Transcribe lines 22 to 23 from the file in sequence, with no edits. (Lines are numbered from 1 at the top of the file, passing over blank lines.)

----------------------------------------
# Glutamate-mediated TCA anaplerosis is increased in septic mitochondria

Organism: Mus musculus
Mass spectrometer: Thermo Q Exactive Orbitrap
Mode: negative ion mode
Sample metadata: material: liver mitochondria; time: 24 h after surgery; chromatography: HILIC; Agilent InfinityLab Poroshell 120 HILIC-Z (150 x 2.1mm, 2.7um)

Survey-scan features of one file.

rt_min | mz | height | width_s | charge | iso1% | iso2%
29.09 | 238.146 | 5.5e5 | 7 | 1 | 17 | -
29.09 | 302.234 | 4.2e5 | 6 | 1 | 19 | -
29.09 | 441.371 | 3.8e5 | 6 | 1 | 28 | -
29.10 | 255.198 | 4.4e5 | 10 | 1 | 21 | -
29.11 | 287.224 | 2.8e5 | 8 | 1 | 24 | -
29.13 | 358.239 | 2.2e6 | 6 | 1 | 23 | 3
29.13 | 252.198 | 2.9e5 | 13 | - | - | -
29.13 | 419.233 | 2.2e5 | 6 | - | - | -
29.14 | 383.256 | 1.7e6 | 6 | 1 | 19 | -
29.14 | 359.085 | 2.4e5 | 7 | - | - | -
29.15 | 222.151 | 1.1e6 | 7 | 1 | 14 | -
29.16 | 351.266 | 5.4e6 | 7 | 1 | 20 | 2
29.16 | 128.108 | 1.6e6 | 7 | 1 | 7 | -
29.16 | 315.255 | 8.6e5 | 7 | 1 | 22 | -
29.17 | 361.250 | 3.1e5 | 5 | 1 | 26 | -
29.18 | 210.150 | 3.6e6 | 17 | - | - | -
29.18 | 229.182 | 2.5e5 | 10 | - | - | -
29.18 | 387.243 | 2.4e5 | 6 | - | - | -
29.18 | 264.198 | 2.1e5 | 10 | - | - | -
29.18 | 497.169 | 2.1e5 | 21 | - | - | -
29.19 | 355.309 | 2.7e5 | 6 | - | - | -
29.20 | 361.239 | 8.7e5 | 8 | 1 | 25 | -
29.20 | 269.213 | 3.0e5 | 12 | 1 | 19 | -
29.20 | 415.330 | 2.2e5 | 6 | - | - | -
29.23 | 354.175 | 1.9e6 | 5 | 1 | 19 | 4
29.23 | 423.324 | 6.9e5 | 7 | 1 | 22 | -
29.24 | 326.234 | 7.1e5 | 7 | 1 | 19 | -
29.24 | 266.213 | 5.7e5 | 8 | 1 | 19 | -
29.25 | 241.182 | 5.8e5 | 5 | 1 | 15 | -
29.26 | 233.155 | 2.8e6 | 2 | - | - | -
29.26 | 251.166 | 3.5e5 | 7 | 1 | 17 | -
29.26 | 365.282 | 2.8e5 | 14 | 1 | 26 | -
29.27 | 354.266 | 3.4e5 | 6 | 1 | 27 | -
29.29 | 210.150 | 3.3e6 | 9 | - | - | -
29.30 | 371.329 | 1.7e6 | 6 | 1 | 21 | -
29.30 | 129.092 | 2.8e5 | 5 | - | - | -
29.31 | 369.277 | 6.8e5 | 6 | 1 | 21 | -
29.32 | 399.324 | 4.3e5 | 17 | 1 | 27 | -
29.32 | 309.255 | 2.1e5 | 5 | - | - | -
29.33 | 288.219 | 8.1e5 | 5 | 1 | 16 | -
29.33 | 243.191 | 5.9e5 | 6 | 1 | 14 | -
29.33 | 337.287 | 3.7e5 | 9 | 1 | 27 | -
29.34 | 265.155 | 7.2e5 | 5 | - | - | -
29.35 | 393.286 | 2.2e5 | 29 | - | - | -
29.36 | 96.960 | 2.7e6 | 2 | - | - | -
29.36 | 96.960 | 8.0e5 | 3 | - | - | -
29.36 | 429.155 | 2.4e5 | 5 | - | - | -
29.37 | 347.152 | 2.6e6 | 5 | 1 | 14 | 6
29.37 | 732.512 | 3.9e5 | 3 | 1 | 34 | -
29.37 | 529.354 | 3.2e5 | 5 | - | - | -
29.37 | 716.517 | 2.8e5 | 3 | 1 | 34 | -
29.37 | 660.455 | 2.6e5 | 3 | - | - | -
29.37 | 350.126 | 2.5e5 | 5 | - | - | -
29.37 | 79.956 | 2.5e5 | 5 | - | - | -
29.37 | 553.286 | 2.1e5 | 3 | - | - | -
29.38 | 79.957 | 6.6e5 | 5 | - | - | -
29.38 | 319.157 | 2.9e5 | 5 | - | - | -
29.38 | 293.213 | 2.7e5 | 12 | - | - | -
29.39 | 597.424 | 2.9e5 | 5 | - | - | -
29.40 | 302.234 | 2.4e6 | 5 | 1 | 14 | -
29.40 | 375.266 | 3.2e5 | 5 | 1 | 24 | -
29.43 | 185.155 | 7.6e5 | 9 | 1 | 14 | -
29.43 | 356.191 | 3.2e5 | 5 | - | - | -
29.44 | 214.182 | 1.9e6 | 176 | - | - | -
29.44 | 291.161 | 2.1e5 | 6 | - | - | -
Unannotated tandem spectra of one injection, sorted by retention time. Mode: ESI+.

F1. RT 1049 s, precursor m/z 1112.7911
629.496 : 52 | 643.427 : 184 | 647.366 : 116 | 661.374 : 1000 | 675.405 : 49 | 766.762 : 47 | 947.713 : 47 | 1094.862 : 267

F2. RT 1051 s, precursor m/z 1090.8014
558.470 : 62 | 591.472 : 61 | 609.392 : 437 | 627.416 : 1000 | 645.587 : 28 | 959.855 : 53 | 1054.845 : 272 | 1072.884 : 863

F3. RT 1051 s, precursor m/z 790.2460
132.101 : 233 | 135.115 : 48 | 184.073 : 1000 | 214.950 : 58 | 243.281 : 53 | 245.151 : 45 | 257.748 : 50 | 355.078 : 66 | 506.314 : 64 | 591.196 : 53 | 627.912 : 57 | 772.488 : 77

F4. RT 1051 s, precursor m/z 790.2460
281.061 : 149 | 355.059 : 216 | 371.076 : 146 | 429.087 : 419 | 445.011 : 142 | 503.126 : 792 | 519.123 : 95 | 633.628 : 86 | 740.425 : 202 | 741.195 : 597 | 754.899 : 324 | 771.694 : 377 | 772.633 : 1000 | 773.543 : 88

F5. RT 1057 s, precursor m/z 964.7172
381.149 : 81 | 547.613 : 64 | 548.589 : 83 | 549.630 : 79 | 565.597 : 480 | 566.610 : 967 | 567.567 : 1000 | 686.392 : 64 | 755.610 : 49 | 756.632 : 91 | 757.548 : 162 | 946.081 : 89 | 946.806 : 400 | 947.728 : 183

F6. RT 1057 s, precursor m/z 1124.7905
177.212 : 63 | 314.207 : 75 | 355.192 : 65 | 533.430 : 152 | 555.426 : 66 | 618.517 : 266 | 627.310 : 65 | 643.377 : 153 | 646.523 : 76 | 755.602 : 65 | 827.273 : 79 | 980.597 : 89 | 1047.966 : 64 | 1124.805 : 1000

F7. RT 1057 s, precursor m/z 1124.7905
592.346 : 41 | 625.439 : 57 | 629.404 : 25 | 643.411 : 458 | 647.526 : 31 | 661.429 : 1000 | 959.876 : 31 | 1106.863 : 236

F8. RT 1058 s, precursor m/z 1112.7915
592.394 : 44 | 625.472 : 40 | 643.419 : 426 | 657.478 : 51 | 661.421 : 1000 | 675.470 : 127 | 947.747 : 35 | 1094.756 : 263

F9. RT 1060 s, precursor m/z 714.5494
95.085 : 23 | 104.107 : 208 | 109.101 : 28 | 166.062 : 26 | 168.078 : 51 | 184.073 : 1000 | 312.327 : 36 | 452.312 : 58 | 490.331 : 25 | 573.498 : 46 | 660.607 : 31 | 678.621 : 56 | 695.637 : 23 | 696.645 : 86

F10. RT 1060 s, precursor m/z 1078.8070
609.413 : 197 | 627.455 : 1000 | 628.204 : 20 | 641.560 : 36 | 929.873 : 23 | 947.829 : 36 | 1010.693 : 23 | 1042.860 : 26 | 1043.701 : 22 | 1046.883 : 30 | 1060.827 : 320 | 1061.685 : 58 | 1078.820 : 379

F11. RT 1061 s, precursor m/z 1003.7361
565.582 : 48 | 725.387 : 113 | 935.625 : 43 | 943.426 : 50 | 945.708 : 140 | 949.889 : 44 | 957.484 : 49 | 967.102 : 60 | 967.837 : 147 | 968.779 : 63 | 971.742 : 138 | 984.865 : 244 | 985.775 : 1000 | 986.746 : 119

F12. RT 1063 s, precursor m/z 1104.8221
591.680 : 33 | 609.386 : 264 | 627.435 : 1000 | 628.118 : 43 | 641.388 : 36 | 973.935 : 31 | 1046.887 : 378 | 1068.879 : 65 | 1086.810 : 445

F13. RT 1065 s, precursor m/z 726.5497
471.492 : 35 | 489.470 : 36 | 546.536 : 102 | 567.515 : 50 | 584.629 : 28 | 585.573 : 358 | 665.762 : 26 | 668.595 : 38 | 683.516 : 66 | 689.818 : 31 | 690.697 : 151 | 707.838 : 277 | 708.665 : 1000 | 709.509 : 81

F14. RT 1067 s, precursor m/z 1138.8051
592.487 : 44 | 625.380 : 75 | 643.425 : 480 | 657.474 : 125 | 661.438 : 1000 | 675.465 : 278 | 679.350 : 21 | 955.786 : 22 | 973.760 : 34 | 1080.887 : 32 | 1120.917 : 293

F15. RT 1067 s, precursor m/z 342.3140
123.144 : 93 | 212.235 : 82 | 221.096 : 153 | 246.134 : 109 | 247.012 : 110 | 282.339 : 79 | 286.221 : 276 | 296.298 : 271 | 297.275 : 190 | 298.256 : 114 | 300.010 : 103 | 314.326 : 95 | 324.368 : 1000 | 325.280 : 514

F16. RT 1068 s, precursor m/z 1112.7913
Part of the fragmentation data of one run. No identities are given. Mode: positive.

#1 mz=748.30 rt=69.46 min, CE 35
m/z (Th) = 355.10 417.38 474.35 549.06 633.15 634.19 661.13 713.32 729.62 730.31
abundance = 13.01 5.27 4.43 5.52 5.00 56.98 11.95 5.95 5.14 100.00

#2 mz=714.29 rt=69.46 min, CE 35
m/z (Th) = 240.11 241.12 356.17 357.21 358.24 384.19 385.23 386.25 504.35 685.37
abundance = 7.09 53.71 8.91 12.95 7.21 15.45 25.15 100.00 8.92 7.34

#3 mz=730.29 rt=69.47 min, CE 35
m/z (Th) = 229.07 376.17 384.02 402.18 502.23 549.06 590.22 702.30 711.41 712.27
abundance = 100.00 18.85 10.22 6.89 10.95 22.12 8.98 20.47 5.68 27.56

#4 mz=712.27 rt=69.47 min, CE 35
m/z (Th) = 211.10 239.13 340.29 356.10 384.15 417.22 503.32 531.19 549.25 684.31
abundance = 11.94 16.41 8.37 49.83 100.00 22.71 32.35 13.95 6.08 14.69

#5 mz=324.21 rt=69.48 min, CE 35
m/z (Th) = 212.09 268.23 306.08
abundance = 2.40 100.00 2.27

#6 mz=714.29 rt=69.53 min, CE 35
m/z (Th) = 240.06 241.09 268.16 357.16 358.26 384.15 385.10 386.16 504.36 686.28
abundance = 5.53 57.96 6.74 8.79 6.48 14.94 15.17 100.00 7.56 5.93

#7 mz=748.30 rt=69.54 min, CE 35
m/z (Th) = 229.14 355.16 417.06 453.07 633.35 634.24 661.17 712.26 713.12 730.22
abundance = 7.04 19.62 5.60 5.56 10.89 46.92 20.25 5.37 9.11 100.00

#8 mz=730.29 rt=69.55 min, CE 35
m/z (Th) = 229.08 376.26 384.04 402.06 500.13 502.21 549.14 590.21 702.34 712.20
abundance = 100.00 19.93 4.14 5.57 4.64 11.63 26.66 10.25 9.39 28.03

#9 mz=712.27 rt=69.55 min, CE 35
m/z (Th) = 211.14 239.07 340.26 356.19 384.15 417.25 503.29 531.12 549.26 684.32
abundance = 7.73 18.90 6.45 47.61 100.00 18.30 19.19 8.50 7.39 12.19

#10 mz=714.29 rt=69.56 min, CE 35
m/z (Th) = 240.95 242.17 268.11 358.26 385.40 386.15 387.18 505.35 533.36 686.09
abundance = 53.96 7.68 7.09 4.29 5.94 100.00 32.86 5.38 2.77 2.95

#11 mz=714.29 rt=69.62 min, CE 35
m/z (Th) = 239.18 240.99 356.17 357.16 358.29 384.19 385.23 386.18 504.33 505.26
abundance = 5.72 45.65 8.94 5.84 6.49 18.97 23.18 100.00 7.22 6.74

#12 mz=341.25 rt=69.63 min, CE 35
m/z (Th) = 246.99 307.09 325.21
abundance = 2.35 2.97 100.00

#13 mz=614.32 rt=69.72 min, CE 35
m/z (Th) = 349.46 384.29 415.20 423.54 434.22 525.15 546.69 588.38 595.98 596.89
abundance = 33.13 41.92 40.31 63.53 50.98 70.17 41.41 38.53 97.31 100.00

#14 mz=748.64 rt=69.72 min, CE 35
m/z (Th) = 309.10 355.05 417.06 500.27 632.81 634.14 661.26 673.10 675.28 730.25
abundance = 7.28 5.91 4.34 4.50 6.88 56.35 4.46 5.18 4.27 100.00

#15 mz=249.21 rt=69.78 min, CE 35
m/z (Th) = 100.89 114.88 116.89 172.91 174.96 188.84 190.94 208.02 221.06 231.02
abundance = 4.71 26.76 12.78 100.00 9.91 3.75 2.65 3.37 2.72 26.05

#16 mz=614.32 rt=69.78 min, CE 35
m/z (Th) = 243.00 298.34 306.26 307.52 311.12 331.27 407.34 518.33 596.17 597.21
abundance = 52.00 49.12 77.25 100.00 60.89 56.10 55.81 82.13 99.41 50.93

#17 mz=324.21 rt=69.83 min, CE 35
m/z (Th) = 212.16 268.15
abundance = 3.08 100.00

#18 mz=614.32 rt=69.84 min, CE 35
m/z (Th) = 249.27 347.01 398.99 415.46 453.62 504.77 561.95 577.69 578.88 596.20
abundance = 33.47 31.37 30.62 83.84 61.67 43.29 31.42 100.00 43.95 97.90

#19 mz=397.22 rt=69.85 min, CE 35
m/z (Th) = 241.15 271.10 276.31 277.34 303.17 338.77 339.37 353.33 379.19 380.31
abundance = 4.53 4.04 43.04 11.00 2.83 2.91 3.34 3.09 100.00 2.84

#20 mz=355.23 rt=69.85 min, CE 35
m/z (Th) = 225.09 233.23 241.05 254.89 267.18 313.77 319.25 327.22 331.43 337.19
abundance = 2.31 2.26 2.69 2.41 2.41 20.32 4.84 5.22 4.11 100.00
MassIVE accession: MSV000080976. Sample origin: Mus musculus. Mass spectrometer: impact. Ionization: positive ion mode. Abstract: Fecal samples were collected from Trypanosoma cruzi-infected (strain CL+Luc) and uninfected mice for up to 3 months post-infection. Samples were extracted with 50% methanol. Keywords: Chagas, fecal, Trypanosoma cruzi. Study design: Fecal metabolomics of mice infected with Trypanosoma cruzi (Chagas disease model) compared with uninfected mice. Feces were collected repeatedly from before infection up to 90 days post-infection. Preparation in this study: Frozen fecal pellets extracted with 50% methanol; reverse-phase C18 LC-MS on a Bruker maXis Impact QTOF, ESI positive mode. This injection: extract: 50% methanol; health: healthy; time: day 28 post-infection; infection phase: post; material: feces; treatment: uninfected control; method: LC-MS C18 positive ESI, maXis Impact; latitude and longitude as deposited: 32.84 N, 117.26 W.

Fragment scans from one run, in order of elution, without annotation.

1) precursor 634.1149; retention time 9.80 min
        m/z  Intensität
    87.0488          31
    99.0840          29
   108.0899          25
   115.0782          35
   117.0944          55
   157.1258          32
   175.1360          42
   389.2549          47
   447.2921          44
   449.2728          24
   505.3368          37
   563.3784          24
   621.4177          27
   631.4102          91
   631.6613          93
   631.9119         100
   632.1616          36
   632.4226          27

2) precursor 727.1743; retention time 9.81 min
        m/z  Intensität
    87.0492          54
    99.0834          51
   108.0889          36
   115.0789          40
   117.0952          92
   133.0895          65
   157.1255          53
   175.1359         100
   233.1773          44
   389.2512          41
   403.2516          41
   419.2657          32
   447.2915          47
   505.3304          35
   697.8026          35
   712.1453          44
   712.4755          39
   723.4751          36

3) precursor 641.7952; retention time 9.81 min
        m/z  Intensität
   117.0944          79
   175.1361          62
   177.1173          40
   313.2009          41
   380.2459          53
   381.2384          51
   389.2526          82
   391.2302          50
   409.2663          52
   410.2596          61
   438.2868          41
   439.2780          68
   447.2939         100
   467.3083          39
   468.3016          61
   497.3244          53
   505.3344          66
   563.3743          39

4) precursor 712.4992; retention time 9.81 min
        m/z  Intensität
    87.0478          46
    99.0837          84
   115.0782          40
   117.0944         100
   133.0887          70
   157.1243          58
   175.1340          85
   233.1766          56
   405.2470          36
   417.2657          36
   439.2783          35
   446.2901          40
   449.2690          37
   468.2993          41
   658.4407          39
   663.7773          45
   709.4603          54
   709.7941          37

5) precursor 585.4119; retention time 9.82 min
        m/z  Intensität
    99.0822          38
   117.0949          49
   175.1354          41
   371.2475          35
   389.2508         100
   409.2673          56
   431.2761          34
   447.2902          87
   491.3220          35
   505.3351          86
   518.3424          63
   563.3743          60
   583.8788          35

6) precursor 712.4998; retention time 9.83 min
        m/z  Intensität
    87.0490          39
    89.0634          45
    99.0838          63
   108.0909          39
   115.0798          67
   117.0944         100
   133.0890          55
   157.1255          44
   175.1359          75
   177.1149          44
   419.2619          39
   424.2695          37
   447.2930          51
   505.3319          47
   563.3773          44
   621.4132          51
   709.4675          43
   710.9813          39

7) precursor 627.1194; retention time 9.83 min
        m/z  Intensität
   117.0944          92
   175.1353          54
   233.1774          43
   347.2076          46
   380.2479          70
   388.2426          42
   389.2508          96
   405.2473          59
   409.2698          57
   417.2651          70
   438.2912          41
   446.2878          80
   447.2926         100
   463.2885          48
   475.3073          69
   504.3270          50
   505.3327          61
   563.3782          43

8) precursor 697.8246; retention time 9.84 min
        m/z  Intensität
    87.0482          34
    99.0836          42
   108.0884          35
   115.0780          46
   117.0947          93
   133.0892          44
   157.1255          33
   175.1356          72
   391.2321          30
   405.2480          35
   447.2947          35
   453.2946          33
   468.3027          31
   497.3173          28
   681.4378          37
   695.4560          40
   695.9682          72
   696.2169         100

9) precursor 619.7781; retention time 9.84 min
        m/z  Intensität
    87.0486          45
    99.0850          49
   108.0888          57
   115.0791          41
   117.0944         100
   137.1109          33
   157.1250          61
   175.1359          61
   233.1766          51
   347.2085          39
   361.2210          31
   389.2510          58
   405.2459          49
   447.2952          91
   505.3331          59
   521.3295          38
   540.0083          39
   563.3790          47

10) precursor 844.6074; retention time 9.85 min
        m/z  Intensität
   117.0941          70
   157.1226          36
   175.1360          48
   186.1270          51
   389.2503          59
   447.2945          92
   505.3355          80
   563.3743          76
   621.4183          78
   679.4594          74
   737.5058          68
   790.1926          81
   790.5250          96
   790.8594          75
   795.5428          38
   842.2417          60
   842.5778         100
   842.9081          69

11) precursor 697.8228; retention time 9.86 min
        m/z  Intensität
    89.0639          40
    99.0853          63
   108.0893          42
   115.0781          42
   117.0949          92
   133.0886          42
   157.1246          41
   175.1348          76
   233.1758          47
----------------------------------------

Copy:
29.17 | 361.250 | 3.1e5 | 5 | 1 | 26 | -
29.18 | 210.150 | 3.6e6 | 17 | - | - | -